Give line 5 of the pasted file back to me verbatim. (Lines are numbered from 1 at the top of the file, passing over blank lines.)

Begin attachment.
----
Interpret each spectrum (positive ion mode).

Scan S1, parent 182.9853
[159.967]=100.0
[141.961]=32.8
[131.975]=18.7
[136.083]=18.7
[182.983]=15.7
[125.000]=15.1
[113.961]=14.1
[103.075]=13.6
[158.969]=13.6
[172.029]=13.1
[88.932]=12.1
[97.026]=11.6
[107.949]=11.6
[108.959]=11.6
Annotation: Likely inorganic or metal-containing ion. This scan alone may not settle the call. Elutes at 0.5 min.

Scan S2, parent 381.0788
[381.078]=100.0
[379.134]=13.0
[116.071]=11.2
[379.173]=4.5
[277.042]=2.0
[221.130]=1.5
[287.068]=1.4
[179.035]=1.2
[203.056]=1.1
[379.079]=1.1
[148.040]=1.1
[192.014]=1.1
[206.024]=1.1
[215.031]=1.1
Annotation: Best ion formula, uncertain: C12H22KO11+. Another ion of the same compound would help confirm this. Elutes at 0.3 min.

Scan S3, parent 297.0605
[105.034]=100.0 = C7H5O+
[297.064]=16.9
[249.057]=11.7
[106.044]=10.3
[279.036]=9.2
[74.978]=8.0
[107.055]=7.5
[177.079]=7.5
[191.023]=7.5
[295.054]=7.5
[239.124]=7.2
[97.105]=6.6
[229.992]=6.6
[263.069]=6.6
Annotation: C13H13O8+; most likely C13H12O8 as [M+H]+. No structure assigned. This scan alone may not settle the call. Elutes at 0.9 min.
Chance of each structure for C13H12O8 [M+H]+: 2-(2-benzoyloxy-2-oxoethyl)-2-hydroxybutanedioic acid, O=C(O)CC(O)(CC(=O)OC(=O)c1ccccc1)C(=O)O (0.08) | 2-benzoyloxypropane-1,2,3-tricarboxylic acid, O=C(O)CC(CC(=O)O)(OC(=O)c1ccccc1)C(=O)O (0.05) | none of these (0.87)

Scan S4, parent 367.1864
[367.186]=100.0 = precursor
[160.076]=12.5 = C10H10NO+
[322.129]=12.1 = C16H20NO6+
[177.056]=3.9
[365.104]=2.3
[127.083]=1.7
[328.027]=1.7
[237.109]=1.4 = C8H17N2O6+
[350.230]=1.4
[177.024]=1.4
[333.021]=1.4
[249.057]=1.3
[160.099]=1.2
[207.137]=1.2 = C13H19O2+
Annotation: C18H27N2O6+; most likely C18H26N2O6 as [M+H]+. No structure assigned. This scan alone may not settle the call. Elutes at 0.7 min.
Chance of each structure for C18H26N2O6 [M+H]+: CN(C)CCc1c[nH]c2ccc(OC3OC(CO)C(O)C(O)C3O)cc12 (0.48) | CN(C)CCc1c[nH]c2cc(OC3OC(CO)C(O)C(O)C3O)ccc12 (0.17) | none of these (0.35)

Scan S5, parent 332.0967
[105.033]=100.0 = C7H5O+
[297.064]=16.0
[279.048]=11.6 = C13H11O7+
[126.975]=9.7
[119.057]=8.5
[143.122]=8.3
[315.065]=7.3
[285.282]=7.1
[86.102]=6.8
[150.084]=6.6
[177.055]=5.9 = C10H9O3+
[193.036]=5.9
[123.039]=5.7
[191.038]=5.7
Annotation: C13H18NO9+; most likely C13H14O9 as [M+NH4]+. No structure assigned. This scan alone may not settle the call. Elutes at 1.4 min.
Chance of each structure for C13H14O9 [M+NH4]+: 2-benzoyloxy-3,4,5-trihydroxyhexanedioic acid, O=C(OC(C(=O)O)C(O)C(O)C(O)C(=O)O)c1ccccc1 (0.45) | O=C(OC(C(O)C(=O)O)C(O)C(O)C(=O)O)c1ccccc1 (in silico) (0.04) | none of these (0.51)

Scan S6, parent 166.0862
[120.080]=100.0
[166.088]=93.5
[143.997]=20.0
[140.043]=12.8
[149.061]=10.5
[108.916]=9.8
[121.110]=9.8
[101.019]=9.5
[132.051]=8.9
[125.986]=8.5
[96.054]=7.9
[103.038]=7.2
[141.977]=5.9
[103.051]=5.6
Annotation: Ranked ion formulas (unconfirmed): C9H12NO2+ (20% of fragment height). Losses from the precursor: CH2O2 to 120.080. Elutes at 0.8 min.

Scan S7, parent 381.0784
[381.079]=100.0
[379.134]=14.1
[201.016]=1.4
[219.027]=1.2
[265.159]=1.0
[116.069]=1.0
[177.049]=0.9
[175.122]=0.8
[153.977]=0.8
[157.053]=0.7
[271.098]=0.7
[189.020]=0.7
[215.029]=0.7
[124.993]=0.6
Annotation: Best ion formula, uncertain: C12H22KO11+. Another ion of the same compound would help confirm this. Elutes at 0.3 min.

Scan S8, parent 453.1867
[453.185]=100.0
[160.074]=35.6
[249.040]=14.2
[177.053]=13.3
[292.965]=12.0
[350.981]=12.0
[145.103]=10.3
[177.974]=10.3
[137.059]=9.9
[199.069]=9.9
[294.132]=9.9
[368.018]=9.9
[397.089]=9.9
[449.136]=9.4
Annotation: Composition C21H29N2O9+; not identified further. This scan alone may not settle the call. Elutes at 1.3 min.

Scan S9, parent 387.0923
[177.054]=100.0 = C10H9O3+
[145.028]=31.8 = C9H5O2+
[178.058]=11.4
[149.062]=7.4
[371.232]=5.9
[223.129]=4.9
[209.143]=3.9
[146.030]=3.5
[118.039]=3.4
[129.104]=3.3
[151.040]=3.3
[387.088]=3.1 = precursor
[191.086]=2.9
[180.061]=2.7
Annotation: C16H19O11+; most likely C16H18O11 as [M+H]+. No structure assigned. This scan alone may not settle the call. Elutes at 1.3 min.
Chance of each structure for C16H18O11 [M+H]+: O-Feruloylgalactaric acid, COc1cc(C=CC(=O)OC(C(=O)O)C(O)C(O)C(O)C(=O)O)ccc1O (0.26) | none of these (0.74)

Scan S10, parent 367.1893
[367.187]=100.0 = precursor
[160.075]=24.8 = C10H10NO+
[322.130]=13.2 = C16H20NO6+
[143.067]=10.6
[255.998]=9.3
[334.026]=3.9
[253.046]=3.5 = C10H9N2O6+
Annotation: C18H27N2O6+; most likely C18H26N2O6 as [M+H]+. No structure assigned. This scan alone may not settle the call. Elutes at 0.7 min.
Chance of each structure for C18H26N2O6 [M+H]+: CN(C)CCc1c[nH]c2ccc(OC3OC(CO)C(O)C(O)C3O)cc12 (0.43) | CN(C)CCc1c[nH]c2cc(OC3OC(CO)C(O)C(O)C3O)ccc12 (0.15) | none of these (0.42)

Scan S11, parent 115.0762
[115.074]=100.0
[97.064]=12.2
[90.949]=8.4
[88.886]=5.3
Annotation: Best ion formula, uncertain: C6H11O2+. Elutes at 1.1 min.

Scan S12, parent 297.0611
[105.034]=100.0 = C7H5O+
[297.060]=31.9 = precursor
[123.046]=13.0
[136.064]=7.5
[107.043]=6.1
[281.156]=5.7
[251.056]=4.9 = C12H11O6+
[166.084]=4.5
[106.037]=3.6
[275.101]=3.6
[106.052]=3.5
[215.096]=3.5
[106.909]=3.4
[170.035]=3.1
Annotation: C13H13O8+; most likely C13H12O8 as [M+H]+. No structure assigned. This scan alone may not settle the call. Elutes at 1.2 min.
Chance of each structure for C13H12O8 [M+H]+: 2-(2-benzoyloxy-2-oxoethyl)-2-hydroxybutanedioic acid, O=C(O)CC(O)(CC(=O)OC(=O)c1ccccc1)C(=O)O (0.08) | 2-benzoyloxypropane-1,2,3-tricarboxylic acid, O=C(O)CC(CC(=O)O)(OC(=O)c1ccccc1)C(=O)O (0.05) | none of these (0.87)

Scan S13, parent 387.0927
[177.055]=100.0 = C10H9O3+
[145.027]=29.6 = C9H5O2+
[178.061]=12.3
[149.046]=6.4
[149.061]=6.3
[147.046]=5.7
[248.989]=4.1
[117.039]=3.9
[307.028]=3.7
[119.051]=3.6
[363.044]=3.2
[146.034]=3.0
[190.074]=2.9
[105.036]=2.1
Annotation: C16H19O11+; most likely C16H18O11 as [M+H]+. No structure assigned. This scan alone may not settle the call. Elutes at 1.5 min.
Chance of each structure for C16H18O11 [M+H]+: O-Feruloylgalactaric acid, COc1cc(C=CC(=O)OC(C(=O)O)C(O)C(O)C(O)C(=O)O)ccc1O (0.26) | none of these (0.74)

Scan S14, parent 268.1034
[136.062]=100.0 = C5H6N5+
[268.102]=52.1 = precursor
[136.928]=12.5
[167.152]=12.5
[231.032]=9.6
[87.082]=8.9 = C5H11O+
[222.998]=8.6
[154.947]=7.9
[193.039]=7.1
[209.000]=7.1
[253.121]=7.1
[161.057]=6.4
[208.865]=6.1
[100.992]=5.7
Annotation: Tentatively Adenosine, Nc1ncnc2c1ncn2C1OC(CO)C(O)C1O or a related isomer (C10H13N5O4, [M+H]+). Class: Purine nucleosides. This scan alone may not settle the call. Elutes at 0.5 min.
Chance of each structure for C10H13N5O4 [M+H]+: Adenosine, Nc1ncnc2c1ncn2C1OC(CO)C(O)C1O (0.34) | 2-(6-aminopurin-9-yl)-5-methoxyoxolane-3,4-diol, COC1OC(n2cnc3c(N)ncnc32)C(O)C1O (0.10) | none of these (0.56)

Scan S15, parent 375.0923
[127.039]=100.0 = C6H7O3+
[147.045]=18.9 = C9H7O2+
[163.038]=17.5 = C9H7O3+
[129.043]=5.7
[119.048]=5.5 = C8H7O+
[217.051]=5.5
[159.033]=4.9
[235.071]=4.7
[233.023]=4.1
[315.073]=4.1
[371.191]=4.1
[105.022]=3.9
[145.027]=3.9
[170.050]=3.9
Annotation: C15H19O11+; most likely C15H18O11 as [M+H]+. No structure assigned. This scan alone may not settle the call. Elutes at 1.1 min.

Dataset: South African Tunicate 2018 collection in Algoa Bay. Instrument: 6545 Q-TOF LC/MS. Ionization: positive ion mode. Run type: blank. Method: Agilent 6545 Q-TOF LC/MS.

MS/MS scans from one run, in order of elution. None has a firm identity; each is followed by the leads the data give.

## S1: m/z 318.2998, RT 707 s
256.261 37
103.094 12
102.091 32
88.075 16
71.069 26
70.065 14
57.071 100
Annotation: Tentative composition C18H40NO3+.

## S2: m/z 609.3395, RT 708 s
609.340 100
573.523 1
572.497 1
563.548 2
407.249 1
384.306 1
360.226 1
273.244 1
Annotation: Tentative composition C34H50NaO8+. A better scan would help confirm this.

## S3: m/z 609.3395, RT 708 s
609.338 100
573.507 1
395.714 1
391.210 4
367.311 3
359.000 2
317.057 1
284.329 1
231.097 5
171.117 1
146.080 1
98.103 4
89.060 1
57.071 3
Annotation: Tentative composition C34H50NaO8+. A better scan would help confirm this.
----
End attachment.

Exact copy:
[131.975]=18.7